The students enrolled in ASU’s MasterCard Foundation Scholars Program share two key characteristics with the university: a commitment to fostering meaningful change and an enthusiasm for sustainability.

This August, ASU welcomes its third cohort of scholars, representatives of 15 Sub-Saharan African nations who exemplify academic excellence and the potential for effective leadership. All 40 students come to the land of maroon and gold determined to improve their home communities when they return after four years of undergraduate schooling. MasterCard Foundation Scholars pose with flags and soccer balls at charity event Download Full Image

In addition to providing them with a caliber of education they could not otherwise access, ASU’s MasterCard Foundation Scholars Program offers these promising students the tools and capacities that innovative solutions require. As a complement to their chosen degree programs, all scholars take SOS 194: Sustainability Issues in Africa, a course offered by the School of Sustainability.

Aryn Baxter, director of ASU’s MasterCard Foundation Scholars Program and SOS 194 instructor, sees the course as a laboratory for formulating sustainable solutions to concerns in her students’ home countries. Consequently, students participate in a semester-long project aimed at addressing challenges in areas that they identify. Examples include education, entrepreneurship, food production and storage, renewable energy and clean water access.

“I see sustainability as highly relevant to equipping scholars with the critical thinking, problem-solving and leadership skills they’ll need to fulfill the program’s vision of creating positive social and economic change,” Baxter says.

In a further testament to their enthusiasm for sustainability and commitment to meaningful change, the scholars were well-represented at April’s Earth Day Soccer Classic. This bi-continental charitable tournament, organized by the Julie Ann Wrigley Global Institute of Sustainability, generated nearly two dozen highly-durable soccer balls for the Top Ten Soccer Academy in Accra, Ghana.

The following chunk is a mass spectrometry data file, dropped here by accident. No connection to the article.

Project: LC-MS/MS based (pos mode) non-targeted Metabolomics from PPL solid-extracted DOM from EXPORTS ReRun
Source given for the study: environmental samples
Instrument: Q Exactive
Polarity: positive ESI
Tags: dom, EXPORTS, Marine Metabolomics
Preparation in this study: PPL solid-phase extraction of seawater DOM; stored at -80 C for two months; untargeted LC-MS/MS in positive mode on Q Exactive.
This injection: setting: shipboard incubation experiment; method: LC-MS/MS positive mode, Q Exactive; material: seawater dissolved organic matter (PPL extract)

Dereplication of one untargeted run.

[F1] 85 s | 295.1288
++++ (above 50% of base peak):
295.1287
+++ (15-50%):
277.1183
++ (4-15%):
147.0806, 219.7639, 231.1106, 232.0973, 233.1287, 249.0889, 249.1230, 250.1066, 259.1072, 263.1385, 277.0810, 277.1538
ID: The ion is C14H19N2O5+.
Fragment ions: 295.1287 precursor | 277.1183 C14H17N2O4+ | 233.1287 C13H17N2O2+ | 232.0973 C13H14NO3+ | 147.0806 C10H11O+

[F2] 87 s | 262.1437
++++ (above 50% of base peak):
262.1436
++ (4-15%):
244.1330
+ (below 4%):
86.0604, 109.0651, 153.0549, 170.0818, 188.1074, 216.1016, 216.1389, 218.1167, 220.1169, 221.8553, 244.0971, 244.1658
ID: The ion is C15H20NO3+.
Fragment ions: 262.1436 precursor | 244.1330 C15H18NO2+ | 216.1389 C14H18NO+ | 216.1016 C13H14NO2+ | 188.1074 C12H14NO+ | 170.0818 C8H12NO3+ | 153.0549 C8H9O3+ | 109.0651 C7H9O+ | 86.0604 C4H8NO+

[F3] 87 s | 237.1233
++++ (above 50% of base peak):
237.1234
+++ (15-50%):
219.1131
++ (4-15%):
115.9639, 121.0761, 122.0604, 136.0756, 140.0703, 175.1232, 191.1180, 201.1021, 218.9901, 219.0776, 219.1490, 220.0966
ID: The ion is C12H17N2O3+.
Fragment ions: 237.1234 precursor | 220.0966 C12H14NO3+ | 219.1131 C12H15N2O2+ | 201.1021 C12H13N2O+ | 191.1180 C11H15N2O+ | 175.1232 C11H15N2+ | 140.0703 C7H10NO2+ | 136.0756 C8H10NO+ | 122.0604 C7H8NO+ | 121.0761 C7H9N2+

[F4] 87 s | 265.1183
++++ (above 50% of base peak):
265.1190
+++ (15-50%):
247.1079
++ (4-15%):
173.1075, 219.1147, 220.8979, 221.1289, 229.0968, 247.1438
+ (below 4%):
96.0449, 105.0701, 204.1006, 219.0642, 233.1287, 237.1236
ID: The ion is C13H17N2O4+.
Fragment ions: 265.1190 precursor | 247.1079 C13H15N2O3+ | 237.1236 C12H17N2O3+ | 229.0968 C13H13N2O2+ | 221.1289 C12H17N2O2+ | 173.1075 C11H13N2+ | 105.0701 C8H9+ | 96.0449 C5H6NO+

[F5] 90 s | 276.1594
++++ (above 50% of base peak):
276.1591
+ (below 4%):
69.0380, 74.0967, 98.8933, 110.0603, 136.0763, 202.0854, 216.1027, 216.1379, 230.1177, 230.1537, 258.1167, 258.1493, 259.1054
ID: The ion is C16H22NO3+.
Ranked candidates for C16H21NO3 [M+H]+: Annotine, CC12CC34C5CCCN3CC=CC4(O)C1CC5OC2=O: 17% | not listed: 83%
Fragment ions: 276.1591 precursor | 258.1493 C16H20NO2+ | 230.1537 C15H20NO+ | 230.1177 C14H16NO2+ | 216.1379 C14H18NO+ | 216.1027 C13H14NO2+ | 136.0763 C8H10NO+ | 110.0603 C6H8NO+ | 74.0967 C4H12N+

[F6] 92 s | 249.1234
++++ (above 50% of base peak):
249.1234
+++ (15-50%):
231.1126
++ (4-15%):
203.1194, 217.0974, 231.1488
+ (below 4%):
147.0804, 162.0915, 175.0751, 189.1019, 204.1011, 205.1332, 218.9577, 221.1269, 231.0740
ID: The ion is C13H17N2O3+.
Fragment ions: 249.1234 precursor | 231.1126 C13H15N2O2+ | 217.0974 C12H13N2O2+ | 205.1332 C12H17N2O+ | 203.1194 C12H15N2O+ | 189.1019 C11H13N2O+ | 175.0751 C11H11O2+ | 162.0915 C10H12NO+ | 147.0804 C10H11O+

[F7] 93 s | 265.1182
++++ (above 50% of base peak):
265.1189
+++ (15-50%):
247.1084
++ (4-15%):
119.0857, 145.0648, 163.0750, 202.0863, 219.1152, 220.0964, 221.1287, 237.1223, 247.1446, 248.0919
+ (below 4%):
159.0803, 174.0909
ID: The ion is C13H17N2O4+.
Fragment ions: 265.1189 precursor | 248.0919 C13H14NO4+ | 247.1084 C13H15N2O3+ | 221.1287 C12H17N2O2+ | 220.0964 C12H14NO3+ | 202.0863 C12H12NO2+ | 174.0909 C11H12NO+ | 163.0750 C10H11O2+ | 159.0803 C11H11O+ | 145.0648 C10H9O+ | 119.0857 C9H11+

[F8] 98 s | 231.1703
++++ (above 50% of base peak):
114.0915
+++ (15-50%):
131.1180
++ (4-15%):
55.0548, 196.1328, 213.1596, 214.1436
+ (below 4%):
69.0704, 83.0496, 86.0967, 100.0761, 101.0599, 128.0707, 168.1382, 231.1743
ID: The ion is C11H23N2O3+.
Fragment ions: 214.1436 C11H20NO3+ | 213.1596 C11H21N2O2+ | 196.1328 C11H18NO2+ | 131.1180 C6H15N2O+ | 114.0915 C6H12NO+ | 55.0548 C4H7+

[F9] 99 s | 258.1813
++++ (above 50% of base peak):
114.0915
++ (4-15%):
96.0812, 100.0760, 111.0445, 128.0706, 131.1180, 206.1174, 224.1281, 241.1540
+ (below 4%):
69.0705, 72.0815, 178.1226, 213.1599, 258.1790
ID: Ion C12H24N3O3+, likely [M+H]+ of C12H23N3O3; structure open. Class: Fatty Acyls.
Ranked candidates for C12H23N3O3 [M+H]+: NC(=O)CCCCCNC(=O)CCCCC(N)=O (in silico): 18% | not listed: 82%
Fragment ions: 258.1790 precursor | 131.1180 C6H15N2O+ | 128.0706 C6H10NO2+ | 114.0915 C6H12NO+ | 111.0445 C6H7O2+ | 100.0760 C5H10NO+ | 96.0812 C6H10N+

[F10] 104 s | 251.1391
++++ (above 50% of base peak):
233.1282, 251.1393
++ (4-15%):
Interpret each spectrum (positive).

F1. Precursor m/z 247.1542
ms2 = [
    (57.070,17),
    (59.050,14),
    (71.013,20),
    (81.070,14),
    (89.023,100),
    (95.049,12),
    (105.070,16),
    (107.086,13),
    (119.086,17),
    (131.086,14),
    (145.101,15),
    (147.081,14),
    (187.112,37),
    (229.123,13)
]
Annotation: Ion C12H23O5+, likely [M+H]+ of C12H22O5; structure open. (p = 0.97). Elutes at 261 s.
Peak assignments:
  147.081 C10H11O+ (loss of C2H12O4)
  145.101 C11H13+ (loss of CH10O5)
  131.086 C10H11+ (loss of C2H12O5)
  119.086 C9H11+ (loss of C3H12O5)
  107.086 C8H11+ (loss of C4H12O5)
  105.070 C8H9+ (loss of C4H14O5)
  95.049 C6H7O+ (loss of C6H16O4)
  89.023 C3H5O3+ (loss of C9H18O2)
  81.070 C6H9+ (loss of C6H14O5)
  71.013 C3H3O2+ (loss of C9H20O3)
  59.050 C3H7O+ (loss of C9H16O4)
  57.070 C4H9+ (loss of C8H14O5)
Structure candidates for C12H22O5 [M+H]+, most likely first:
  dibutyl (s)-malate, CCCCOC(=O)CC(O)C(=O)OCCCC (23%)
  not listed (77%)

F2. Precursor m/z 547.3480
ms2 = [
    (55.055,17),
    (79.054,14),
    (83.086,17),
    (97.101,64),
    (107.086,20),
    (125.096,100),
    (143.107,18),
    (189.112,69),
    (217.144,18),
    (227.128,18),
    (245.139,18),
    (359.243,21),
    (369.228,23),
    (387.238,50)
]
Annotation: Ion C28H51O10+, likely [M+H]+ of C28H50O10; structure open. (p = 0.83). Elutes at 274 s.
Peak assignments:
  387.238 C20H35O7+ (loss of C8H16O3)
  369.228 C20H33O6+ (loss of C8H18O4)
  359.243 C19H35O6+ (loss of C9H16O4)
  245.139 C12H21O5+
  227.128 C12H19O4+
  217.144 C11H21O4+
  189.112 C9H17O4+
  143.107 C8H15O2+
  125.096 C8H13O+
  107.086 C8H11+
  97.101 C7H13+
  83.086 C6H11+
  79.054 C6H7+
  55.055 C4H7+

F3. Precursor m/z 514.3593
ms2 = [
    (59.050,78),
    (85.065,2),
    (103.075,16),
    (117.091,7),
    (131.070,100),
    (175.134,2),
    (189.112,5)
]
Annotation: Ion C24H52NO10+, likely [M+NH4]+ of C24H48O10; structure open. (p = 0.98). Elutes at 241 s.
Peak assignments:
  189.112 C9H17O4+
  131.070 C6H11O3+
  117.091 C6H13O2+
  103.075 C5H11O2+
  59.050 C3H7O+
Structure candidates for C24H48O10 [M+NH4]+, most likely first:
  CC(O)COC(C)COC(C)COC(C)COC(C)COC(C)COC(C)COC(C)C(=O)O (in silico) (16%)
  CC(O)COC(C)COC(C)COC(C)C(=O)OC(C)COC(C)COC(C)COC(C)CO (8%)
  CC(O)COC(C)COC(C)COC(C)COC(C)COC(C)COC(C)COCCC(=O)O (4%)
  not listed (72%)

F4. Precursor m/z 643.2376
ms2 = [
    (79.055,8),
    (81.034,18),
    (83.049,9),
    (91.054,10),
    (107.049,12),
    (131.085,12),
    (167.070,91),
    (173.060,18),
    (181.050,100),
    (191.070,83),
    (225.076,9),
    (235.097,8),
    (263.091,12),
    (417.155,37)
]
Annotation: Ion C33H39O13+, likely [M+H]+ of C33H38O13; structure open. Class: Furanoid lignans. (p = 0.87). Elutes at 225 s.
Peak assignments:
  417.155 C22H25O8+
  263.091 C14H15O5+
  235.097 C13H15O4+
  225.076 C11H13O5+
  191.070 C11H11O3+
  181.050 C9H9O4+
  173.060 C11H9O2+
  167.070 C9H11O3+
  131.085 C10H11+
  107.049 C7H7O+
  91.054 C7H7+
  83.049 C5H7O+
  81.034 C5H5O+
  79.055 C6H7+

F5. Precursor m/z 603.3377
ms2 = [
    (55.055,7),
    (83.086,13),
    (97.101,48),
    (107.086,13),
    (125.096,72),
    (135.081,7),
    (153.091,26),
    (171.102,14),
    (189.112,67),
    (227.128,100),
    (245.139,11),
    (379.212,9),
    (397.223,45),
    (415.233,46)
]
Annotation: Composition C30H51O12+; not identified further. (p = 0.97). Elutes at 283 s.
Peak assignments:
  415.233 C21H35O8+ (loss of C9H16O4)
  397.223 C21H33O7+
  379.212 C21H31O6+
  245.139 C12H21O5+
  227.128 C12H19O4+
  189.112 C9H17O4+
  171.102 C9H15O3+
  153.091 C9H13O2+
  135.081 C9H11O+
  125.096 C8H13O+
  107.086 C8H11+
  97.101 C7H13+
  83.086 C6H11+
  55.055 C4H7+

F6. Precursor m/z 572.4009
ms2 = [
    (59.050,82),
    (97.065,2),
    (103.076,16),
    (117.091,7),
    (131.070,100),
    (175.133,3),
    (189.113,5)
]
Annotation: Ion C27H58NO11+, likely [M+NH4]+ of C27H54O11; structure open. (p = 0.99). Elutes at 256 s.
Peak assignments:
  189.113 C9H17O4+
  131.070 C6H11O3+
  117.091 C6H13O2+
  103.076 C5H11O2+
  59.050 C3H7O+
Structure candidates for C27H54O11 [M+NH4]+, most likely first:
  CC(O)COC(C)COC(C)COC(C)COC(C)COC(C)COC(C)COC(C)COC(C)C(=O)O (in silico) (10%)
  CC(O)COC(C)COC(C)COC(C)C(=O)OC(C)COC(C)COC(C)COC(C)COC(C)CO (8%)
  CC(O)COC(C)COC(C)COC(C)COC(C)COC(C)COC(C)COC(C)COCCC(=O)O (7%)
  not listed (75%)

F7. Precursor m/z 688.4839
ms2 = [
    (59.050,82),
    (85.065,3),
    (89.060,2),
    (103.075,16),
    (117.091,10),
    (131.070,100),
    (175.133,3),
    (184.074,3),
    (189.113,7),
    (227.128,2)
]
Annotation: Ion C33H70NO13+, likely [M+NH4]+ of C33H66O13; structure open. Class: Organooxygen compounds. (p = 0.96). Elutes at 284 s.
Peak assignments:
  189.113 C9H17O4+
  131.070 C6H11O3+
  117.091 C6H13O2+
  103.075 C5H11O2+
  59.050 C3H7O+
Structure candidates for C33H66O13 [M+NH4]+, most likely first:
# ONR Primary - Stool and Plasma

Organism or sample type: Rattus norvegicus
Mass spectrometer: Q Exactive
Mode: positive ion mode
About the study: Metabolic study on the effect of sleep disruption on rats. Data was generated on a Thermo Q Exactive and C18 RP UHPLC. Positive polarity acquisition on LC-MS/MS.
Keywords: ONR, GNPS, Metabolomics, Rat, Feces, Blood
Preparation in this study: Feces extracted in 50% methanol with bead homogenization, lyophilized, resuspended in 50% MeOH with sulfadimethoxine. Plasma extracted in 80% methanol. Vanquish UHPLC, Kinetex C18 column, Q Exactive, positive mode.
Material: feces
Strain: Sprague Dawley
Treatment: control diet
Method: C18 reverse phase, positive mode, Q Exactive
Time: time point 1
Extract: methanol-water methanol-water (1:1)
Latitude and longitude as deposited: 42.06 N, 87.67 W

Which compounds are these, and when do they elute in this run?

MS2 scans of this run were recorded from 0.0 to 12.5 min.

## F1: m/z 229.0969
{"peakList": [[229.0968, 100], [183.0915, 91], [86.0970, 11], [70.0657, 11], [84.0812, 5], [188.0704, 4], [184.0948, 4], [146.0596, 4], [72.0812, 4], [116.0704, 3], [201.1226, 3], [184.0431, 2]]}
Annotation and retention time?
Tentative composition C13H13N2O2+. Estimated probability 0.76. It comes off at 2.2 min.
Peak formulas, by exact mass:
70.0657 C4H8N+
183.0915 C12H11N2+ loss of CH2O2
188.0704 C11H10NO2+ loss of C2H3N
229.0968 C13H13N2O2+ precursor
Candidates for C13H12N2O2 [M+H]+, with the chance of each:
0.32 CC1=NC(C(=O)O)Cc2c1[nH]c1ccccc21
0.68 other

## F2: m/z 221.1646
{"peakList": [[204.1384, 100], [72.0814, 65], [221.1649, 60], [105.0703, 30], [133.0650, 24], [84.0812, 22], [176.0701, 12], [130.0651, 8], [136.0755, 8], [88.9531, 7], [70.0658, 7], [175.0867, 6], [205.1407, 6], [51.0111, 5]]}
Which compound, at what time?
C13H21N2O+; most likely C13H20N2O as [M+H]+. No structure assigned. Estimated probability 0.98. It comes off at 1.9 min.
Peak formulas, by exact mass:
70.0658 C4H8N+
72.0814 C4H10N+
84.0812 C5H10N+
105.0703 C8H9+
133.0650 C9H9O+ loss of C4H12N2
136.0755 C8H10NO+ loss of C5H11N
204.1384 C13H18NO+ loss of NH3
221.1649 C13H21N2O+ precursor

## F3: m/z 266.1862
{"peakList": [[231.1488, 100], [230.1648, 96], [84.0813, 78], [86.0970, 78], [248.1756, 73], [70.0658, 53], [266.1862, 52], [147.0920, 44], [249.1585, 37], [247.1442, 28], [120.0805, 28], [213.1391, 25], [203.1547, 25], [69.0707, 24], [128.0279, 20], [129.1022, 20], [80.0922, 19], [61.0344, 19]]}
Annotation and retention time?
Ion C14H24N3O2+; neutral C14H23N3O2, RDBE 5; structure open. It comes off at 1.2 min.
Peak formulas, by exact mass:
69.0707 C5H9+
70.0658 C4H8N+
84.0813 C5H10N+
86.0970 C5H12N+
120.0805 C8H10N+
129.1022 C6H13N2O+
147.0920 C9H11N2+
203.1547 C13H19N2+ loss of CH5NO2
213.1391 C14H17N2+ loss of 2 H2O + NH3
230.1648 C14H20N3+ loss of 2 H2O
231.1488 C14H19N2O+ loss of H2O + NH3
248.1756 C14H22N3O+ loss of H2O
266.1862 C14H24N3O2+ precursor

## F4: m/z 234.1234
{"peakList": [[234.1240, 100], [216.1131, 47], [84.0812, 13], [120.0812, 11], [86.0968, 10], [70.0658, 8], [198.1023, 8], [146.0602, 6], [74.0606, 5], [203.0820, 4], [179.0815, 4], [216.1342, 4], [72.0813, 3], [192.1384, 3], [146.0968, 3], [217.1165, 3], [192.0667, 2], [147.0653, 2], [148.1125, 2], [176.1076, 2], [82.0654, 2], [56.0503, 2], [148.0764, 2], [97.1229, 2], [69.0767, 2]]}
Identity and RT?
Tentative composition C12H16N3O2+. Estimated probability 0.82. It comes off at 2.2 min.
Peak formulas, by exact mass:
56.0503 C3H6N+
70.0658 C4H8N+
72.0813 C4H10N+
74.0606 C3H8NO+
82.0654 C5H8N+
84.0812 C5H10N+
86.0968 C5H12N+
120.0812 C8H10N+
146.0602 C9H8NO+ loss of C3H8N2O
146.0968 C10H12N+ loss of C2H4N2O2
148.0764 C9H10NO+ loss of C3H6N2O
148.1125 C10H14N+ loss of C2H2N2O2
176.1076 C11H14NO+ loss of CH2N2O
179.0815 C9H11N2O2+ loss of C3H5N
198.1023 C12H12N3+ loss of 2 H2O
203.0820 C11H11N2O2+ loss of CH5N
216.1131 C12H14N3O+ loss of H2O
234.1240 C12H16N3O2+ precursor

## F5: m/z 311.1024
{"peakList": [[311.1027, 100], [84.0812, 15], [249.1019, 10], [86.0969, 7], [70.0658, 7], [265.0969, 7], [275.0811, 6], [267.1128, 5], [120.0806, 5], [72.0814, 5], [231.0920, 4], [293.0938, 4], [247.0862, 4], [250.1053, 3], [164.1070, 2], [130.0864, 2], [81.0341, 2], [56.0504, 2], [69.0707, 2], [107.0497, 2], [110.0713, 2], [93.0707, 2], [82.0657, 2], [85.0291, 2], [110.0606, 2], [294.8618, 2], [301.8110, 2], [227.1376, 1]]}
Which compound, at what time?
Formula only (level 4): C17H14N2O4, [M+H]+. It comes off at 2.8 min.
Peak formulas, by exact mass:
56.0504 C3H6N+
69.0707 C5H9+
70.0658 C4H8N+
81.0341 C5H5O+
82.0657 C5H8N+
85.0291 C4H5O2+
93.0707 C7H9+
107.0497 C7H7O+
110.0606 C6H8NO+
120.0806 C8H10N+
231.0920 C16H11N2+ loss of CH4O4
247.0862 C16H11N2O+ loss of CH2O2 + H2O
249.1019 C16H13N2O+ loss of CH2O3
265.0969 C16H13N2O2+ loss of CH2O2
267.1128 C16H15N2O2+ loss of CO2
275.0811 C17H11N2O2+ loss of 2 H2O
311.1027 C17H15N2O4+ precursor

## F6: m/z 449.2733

“It was a great event, and we were able to put school aside for one day and have fun. It brought us together as MasterCard Foundation Scholars, and I can say many hidden talents and personalities were unraveled amongst us,” says Mariama Salifu, a Ghana native whose brother, Shafic Osman, organized the tournament played simultaneously in Accra.

Baxter, who also participated in the tournament, enjoys seeing the scholars’ interest in sustainability pique. She reports that several are now considering minoring in sustainability, recognizing its potential to set them apart from peers and prepare them for leadership roles in their chosen fields.

“A scholar who returned to Ghana for the summer recently sent me an email asking whether – if the internet options at home were good enough – she could take an online sustainability class over the break,” says Baxter. “To me, this is clear evidence that the course is having the kind of impact we’d hoped.”

As Baxter prepares to welcome the incoming cohort, which is twice the size of the previous, she looks forward to the sustainability-guided advances that MasterCard Foundation Scholars – equipped with an ASU education – will make in both Africa and beyond.

Communications specialist, Julie Ann Wrigley Global Institute of Sustainability